Jota Mombaça, A Gente Combinamos De Não Morrer / Us Agreed Not To Die, Performance, Object, 2018-ongoing, © Jota Mombaça

Sim Chi Yin

Sim Chi Yin’s photographic work lays bare the monumental challenges our planet faces, and simultaneously provides personal accounts of human existence by uniting intimate storytelling with documentary photography. Her research-based practice encompasses moving image, archival interventions and text-based performances. The ongoing project “Shifting Sands”, parts of which are presented in the second paper edition of The New Institute, grew out of an interest in the history and society of her home country Singapore, which is the world’s largest importer of sand per capita. Sand is one of the world’s most used resources, and its global depletion has serious environmental and social impacts.

  • Sim Chi Yin, From the series "Burmese Spring", 2012. Courtesy of the artist

  • Sim Chi Yin, From the series "Shifting Sands", 2012. Courtesy of the artist

  • Sim Chi Yin, From the series "Burmese Spring", 2012. Courtesy of the artist

Lin May Saeed

Lin May Saeed's works are all about the human-animal relationship. But instead of depicting animals’ suffering and death, the artist creates "works of hope". They are works in which animals regain their dignity, offering a gesture of reconciliation. In this interview, Saeed describes how art and activism come together – and why she thinks everyone’s going to be vegan in a few years.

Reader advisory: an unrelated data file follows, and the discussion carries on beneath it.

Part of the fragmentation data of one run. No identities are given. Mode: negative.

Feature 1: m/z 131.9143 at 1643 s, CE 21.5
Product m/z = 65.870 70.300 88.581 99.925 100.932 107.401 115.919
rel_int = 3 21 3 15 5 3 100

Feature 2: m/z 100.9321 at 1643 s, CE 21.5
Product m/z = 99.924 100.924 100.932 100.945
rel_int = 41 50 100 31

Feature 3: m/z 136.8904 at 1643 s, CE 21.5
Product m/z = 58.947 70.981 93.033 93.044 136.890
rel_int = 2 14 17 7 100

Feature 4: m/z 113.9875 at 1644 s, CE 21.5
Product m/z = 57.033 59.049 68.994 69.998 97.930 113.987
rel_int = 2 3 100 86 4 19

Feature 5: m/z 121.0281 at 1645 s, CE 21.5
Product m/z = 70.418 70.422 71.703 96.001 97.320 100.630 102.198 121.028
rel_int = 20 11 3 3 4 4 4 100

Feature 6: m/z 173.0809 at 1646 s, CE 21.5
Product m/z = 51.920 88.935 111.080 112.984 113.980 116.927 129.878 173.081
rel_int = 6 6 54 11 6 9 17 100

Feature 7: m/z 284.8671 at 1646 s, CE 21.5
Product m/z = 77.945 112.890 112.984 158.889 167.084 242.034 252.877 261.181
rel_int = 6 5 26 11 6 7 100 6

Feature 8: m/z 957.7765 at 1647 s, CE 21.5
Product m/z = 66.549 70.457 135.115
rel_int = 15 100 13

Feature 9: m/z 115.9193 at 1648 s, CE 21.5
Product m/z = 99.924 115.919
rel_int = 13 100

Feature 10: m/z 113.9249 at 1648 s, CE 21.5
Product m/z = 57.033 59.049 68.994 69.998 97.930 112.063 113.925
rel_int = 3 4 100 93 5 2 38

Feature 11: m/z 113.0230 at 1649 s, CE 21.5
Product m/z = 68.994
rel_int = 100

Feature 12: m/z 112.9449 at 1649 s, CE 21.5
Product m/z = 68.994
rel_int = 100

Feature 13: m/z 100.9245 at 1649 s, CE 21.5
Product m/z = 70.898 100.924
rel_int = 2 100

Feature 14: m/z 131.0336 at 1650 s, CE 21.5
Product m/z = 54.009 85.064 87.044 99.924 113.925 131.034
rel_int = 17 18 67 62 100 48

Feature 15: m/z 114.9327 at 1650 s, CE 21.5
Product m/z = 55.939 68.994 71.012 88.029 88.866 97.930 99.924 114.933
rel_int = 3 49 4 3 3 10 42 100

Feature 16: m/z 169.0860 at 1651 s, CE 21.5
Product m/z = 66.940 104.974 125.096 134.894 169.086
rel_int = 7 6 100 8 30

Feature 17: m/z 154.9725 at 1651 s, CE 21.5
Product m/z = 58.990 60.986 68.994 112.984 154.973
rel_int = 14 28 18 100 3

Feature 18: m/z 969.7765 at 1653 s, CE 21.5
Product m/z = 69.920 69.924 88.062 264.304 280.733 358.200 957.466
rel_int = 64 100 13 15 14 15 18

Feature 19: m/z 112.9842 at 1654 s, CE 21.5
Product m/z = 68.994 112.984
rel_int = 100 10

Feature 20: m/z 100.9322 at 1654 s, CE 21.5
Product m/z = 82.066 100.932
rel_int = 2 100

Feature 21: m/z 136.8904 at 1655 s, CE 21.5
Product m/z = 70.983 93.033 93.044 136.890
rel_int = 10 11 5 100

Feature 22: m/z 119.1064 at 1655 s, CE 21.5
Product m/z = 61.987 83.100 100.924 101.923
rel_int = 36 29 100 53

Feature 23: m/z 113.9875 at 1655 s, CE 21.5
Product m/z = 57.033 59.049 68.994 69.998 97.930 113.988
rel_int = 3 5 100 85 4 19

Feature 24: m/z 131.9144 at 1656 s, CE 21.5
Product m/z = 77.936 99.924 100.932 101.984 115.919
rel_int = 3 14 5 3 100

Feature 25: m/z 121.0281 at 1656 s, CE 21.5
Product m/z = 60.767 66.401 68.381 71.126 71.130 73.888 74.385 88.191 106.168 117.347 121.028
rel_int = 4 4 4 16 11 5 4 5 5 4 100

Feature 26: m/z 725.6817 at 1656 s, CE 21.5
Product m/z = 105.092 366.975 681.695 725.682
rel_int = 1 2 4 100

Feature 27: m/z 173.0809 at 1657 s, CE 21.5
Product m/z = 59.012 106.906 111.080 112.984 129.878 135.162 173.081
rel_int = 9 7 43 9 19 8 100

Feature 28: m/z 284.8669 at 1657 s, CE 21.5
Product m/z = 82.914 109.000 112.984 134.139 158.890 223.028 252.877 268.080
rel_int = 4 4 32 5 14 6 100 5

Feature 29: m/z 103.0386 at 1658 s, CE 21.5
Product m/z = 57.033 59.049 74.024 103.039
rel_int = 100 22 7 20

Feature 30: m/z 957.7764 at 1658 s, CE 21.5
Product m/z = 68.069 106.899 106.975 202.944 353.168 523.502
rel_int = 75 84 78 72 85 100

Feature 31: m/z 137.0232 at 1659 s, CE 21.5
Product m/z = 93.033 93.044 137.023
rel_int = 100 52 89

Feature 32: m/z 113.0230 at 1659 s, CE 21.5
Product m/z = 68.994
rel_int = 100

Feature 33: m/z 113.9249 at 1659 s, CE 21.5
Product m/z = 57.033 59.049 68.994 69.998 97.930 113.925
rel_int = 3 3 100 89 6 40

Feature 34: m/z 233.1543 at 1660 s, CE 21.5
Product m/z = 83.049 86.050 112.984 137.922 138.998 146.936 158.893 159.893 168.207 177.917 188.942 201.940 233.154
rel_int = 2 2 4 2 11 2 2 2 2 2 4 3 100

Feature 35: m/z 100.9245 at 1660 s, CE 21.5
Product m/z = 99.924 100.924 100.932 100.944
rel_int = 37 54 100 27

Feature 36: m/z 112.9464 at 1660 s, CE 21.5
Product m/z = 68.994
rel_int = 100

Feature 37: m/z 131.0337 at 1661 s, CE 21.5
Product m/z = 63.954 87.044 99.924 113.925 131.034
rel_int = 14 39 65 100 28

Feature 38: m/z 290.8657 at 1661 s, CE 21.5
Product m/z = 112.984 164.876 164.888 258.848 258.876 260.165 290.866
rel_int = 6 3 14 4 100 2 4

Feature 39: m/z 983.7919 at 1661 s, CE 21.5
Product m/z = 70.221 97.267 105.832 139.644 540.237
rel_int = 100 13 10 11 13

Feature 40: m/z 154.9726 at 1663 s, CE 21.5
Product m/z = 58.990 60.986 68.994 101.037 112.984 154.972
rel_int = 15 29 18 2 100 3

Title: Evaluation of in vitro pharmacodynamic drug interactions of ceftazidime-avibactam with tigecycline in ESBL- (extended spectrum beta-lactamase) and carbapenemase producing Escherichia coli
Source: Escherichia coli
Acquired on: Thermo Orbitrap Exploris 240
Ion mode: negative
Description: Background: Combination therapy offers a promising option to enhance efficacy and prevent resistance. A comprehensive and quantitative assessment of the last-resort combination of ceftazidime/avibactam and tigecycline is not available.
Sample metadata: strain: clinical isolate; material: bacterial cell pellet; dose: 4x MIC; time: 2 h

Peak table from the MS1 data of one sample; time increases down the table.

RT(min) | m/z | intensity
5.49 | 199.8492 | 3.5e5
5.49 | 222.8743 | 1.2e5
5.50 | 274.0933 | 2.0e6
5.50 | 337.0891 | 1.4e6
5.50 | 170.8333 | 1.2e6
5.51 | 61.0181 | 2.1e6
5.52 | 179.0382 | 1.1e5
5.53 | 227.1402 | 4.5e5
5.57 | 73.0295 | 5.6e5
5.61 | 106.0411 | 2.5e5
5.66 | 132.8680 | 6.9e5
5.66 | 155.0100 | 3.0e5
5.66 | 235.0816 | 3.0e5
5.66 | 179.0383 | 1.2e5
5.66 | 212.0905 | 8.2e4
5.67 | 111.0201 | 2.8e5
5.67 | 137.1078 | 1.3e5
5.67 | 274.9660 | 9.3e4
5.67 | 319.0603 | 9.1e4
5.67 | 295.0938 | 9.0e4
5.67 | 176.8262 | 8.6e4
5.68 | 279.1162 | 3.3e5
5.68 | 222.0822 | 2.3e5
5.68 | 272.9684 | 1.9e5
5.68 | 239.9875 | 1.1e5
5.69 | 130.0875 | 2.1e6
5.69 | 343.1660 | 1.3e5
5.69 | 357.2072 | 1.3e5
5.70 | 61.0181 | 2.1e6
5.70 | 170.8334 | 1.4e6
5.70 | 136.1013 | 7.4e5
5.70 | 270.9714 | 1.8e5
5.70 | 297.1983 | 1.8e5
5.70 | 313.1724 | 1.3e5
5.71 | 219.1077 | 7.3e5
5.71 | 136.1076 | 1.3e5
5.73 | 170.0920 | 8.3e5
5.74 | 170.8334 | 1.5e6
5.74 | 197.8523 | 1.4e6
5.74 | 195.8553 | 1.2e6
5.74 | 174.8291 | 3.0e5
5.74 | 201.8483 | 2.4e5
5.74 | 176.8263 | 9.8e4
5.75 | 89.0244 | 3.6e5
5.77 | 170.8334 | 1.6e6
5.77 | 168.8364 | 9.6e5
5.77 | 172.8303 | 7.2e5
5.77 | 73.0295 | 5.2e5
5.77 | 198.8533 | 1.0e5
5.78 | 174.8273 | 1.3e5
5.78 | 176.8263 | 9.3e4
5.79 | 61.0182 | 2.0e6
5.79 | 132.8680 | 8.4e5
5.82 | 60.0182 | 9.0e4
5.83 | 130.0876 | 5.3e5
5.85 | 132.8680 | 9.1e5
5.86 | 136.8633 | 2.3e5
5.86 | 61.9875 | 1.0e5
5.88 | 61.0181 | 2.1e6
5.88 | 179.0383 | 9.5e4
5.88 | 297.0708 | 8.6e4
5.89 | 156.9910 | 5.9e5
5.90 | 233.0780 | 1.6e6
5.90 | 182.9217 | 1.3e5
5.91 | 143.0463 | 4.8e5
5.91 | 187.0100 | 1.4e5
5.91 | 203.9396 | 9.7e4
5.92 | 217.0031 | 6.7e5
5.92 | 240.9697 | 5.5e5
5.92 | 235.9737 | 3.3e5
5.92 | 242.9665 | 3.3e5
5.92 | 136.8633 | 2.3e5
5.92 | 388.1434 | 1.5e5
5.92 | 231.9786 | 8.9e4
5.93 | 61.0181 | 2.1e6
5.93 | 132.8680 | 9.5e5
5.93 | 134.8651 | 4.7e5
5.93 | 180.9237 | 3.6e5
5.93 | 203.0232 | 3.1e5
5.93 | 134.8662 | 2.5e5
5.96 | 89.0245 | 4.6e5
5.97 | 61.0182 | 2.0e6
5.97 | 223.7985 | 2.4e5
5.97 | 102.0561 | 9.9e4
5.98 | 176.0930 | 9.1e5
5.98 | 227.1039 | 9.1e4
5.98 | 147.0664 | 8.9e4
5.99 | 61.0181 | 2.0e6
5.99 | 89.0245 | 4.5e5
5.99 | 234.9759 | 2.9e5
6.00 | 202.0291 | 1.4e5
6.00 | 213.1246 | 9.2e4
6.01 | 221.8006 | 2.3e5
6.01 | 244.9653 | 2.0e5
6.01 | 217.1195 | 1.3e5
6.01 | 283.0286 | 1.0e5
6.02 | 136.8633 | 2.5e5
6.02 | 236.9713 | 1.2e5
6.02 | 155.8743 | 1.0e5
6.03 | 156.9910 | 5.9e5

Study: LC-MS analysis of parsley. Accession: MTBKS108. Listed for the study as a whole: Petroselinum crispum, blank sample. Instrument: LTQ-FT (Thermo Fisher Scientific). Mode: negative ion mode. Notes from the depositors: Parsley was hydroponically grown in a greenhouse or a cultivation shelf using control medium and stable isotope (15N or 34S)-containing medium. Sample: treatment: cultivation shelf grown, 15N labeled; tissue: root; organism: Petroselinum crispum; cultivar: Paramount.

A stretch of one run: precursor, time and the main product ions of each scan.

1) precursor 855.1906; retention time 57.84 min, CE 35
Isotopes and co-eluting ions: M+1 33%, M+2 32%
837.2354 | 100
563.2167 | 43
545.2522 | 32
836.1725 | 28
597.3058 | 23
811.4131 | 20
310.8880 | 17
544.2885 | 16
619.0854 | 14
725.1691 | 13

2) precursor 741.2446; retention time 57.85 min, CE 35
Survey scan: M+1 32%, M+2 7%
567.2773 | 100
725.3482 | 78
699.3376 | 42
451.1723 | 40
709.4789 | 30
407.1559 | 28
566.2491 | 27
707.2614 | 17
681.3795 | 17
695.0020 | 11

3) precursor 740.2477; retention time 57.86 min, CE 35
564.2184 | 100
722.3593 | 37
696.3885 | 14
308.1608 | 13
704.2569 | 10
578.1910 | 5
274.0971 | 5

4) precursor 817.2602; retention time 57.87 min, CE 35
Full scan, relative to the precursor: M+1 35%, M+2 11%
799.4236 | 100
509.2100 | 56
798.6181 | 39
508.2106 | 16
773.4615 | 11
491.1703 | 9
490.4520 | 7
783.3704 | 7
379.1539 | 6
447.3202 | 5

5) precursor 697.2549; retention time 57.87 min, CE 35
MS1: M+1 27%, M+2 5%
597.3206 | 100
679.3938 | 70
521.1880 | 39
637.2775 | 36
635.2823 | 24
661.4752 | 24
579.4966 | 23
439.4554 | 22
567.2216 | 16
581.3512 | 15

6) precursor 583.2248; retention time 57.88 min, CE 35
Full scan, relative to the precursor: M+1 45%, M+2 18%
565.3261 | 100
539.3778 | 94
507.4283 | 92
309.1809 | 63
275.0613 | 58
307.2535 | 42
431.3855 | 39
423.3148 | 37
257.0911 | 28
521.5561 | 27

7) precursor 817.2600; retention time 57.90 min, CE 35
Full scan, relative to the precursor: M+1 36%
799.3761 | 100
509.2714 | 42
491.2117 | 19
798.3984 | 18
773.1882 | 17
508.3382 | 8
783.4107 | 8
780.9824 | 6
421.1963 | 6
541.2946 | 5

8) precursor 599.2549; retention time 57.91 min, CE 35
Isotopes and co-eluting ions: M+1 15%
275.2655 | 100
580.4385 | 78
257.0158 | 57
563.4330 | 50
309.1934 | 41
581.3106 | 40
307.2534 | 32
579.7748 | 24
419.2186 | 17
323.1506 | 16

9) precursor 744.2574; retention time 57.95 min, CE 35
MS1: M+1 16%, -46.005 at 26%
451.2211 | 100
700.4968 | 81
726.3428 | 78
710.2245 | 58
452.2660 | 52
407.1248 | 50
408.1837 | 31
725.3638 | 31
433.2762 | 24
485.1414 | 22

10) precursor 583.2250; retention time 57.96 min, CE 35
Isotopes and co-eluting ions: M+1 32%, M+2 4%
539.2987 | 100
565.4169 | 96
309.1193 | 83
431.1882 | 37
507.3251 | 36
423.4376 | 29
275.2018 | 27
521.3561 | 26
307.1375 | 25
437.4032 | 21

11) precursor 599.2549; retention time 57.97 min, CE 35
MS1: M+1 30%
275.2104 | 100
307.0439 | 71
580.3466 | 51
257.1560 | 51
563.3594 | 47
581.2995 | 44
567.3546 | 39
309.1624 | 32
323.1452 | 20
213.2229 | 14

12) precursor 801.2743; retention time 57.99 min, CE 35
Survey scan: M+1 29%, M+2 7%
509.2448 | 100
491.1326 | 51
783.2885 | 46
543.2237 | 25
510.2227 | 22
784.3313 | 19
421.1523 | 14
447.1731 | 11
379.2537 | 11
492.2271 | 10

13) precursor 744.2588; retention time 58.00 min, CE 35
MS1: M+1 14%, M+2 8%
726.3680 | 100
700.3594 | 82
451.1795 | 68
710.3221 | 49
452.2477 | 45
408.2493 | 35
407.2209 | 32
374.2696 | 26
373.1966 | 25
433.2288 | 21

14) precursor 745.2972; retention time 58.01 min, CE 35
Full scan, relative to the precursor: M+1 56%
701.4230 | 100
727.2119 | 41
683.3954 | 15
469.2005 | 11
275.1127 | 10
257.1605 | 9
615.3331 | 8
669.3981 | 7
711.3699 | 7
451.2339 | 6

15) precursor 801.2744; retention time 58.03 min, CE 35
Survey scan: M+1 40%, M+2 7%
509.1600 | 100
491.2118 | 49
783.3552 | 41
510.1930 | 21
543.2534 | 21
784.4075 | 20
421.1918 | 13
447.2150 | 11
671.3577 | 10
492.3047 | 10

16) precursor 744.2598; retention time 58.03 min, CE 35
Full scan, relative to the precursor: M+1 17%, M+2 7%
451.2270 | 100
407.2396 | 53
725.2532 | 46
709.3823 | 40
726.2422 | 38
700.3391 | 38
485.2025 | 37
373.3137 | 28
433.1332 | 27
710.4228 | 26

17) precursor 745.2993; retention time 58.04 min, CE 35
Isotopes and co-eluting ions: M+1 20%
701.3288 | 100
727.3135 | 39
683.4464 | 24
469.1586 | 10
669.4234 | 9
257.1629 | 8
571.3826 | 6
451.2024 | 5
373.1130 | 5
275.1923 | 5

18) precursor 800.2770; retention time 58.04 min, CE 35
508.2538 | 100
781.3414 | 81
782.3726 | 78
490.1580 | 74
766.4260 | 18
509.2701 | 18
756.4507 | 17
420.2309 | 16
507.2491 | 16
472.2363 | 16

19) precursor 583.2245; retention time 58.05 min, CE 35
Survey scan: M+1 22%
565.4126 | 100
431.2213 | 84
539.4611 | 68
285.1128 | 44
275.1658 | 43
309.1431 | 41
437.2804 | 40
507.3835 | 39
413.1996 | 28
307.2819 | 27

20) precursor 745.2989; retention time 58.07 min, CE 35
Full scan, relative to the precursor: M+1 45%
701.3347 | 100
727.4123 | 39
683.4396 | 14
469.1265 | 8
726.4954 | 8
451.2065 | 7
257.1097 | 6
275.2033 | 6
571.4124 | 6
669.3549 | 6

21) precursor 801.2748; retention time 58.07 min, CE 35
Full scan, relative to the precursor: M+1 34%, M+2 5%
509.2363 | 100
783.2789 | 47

The Silence of the Animals

Different reasons could be imagined why an animal does not answer when it is asked a question. One is the rather esoteric sounding theory, which claims the animal remains silent because it is meditating. The meditation would be so deep that it cannot even be lifted when the animal dies a violent death. Its super-conscious is silent while its unconscious makes sounds, which are misunderstood as “unarticulated” and fill the space surrounding the animal and its adversary.

The other possibility would be that the animal can actually speak, though only very slowly. Ages can pass before an animal enunciated the sentence, “Please, don’t kill me!”, in an almost infinite expansion of syllables. Like someone writing his name on the surface of the moon. Depending on the particular species, this can take hundreds of thousands of years.

Lin May Saeed, Mureen / Lion School, 2016. Courtesy of the artist